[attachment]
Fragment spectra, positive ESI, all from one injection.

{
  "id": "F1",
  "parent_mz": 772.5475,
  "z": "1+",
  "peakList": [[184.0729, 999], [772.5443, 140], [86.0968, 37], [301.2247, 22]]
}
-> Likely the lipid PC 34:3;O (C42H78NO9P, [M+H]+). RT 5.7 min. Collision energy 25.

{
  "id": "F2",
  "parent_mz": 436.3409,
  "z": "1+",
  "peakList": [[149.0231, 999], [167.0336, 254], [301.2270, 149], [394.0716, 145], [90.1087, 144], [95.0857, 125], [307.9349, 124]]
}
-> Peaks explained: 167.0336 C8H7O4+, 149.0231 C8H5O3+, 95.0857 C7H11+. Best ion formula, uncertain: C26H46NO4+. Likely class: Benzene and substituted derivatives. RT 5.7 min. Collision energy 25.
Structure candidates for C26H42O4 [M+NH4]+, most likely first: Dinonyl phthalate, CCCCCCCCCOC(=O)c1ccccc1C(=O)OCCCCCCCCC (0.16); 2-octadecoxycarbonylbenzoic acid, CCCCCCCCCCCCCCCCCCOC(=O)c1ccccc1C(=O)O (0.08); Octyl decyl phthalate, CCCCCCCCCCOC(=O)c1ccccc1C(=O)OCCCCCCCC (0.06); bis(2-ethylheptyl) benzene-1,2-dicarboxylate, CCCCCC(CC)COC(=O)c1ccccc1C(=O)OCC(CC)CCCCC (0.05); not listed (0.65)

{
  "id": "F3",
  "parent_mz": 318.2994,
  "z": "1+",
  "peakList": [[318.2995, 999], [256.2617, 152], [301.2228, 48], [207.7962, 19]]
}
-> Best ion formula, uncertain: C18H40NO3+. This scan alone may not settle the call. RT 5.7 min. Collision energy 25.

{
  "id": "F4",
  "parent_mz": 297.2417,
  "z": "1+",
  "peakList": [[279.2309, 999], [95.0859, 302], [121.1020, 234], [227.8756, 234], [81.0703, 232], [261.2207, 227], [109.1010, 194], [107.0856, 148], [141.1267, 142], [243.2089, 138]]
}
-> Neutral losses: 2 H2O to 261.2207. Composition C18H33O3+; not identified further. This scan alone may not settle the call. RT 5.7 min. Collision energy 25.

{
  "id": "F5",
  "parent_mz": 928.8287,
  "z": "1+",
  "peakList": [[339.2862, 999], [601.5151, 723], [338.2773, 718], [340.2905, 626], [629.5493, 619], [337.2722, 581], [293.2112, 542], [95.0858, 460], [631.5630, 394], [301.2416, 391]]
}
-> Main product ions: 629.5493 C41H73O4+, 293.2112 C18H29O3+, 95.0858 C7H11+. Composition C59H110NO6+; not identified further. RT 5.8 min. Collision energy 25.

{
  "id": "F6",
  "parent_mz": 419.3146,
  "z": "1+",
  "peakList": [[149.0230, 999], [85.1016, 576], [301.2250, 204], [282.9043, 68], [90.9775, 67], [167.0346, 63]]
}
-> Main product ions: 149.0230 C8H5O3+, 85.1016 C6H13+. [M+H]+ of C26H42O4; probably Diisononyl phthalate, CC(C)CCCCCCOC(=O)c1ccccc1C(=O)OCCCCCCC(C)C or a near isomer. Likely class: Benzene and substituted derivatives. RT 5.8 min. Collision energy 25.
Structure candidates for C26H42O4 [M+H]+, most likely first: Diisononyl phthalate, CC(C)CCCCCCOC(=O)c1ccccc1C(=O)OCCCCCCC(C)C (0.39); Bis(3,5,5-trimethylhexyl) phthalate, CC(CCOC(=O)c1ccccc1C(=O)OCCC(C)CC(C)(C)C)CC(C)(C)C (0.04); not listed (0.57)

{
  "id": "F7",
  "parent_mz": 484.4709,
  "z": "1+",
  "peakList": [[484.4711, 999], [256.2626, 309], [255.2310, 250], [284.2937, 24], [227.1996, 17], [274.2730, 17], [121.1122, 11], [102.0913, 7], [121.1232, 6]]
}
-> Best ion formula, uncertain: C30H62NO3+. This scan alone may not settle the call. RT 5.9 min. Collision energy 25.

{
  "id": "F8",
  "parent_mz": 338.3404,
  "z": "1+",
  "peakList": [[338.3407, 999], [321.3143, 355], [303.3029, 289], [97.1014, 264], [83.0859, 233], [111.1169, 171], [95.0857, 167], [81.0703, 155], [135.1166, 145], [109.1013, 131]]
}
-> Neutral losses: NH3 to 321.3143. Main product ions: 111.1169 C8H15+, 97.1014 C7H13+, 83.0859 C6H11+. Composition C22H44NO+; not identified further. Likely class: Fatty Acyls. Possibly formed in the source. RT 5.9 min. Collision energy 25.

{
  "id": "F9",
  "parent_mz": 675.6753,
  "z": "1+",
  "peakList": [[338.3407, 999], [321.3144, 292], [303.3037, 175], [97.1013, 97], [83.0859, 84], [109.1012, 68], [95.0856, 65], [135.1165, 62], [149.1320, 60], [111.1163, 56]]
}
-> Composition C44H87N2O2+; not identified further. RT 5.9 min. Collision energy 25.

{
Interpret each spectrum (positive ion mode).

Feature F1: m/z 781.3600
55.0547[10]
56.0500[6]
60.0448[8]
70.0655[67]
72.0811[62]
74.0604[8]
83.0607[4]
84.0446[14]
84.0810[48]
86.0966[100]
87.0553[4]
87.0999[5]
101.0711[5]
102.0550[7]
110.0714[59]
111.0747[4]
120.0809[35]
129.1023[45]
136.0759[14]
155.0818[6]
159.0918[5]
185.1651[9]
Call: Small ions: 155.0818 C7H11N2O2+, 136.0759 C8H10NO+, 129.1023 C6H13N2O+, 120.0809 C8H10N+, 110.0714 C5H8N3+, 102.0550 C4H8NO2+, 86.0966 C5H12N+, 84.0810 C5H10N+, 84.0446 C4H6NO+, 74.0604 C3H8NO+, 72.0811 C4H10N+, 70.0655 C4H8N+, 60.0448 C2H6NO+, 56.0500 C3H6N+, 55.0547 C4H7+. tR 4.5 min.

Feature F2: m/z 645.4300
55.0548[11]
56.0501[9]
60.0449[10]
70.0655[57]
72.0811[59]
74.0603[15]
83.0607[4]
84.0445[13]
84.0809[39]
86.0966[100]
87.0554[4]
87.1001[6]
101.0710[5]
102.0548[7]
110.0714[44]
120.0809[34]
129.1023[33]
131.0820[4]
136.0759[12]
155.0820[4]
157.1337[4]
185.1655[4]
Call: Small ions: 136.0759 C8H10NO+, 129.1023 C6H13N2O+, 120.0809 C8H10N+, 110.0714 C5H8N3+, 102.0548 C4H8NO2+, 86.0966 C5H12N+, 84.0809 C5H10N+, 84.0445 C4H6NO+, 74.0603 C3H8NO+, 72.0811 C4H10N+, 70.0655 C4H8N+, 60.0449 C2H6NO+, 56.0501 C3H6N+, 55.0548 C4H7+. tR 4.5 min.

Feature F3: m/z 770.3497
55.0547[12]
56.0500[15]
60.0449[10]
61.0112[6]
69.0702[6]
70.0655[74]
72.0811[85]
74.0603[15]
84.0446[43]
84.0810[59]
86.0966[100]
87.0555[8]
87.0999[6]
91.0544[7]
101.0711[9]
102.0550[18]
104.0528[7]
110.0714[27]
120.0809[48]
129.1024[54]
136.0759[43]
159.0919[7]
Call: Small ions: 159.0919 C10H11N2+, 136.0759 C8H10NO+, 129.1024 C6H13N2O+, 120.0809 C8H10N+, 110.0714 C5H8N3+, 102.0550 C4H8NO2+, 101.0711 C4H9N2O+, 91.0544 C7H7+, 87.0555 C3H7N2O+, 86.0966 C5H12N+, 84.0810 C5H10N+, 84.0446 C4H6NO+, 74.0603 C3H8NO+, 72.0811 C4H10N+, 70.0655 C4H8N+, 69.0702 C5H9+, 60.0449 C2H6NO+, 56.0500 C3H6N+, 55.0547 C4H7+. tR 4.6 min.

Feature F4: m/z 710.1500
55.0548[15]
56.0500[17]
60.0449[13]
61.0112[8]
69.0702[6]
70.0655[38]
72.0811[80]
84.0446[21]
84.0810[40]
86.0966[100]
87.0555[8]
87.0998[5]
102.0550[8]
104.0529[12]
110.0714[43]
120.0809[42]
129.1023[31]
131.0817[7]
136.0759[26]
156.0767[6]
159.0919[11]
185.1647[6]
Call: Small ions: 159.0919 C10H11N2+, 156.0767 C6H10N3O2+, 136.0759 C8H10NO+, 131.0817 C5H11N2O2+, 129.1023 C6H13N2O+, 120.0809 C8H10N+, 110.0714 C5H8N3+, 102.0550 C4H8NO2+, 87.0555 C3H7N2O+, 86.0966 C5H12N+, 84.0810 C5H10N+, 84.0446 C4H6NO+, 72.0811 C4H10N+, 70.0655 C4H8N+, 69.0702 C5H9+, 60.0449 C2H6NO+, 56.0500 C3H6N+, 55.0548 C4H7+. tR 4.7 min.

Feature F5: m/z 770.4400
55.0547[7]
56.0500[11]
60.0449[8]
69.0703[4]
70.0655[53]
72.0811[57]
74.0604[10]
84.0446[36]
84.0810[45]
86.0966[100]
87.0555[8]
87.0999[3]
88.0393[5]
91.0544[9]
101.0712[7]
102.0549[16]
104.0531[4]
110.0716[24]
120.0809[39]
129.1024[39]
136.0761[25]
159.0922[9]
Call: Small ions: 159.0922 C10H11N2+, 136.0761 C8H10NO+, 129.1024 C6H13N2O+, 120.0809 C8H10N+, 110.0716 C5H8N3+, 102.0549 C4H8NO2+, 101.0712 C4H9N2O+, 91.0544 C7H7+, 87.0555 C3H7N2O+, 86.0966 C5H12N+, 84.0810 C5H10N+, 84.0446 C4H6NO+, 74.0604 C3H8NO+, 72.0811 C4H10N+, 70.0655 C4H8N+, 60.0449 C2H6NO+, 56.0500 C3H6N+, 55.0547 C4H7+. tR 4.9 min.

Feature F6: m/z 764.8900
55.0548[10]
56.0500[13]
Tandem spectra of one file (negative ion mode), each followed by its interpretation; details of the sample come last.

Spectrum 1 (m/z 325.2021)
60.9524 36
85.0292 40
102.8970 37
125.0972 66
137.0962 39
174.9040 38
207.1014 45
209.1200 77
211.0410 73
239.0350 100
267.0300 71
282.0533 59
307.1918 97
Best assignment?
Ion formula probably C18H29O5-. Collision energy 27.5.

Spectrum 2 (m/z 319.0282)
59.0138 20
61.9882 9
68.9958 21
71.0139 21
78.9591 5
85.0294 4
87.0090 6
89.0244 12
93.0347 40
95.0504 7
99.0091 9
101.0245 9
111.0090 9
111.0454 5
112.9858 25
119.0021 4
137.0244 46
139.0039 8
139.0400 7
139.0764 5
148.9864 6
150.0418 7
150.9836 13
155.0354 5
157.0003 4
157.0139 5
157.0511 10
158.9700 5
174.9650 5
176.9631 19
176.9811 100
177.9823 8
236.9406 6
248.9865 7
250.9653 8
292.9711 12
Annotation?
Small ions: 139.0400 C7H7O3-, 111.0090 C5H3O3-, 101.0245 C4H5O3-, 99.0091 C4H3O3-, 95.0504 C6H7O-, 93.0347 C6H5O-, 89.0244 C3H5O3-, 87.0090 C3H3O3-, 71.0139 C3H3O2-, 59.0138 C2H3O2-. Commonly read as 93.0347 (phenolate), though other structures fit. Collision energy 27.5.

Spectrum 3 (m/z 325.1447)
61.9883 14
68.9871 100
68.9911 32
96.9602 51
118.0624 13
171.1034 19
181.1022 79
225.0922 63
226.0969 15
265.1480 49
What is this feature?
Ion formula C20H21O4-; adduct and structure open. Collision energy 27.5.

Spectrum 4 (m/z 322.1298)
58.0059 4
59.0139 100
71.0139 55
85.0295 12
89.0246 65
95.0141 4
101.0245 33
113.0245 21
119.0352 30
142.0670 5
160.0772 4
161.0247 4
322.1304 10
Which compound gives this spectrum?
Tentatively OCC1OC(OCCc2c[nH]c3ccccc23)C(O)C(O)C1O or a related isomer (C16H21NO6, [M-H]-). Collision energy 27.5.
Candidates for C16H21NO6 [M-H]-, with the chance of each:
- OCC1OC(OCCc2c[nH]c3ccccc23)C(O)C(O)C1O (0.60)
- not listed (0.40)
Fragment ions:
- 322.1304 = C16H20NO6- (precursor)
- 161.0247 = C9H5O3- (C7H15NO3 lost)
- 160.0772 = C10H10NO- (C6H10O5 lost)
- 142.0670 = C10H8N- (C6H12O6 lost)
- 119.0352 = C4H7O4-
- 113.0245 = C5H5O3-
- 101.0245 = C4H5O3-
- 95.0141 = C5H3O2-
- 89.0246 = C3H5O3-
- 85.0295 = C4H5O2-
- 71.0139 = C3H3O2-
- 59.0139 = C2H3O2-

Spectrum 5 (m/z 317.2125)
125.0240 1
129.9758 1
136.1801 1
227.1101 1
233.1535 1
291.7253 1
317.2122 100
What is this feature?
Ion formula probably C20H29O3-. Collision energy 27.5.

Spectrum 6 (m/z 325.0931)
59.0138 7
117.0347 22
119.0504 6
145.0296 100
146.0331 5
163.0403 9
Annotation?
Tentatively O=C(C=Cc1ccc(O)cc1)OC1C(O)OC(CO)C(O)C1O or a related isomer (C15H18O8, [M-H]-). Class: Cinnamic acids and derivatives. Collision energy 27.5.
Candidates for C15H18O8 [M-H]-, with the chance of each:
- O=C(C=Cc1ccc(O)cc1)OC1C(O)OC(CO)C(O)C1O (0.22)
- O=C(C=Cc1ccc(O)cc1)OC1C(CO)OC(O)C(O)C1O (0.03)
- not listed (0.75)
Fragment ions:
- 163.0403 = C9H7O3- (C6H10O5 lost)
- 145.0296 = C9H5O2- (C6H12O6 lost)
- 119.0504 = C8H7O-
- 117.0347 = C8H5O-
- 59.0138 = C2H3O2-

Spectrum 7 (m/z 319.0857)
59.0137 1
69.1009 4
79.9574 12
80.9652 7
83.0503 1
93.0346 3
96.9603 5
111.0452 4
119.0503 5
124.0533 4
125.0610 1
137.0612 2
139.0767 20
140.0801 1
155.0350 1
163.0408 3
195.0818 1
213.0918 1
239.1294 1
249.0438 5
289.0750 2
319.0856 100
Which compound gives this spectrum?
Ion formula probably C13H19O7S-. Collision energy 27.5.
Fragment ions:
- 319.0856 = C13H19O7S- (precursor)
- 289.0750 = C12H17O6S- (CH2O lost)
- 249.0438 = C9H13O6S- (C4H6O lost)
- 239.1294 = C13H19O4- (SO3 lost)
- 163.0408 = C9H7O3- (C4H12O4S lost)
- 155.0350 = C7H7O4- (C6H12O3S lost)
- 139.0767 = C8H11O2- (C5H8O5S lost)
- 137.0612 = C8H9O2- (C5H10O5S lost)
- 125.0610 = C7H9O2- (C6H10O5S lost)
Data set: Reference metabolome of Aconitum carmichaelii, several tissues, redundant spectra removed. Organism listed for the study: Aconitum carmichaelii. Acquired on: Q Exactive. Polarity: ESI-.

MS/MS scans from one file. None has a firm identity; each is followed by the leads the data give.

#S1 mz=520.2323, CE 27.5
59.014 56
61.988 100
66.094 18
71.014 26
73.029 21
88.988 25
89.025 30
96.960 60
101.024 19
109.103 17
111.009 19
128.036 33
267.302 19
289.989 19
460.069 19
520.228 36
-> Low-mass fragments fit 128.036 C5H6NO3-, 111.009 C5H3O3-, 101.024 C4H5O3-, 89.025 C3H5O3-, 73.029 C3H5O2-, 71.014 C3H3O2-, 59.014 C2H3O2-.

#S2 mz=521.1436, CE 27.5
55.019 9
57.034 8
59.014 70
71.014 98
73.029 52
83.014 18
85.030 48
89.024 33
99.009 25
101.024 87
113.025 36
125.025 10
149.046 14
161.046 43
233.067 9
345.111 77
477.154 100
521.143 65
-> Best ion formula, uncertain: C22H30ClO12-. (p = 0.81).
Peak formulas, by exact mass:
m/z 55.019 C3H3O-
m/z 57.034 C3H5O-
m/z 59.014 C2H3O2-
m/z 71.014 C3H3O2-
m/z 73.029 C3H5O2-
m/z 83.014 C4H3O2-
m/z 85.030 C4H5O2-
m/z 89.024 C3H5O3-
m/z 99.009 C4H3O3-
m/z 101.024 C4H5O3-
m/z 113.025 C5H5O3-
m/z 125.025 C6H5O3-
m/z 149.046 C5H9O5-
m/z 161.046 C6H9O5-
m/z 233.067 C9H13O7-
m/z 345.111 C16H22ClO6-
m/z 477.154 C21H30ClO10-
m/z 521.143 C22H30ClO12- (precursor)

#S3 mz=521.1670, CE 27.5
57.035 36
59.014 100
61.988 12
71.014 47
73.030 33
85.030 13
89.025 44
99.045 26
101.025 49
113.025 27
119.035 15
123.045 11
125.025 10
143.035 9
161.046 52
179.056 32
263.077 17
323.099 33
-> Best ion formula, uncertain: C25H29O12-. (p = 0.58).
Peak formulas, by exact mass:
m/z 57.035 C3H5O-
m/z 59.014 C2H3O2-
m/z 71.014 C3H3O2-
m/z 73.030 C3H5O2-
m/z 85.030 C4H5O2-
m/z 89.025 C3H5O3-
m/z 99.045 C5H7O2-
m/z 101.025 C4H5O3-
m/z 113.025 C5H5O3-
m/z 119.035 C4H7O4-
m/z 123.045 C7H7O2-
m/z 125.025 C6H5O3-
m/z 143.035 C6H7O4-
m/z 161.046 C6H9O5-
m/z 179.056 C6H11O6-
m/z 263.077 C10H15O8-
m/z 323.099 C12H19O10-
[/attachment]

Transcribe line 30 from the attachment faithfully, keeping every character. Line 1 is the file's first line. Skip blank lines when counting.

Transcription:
-> Neutral losses: 2 H2O to 261.2207. Composition C18H33O3+; not identified further. This scan alone may not settle the call. RT 5.7 min. Collision energy 25.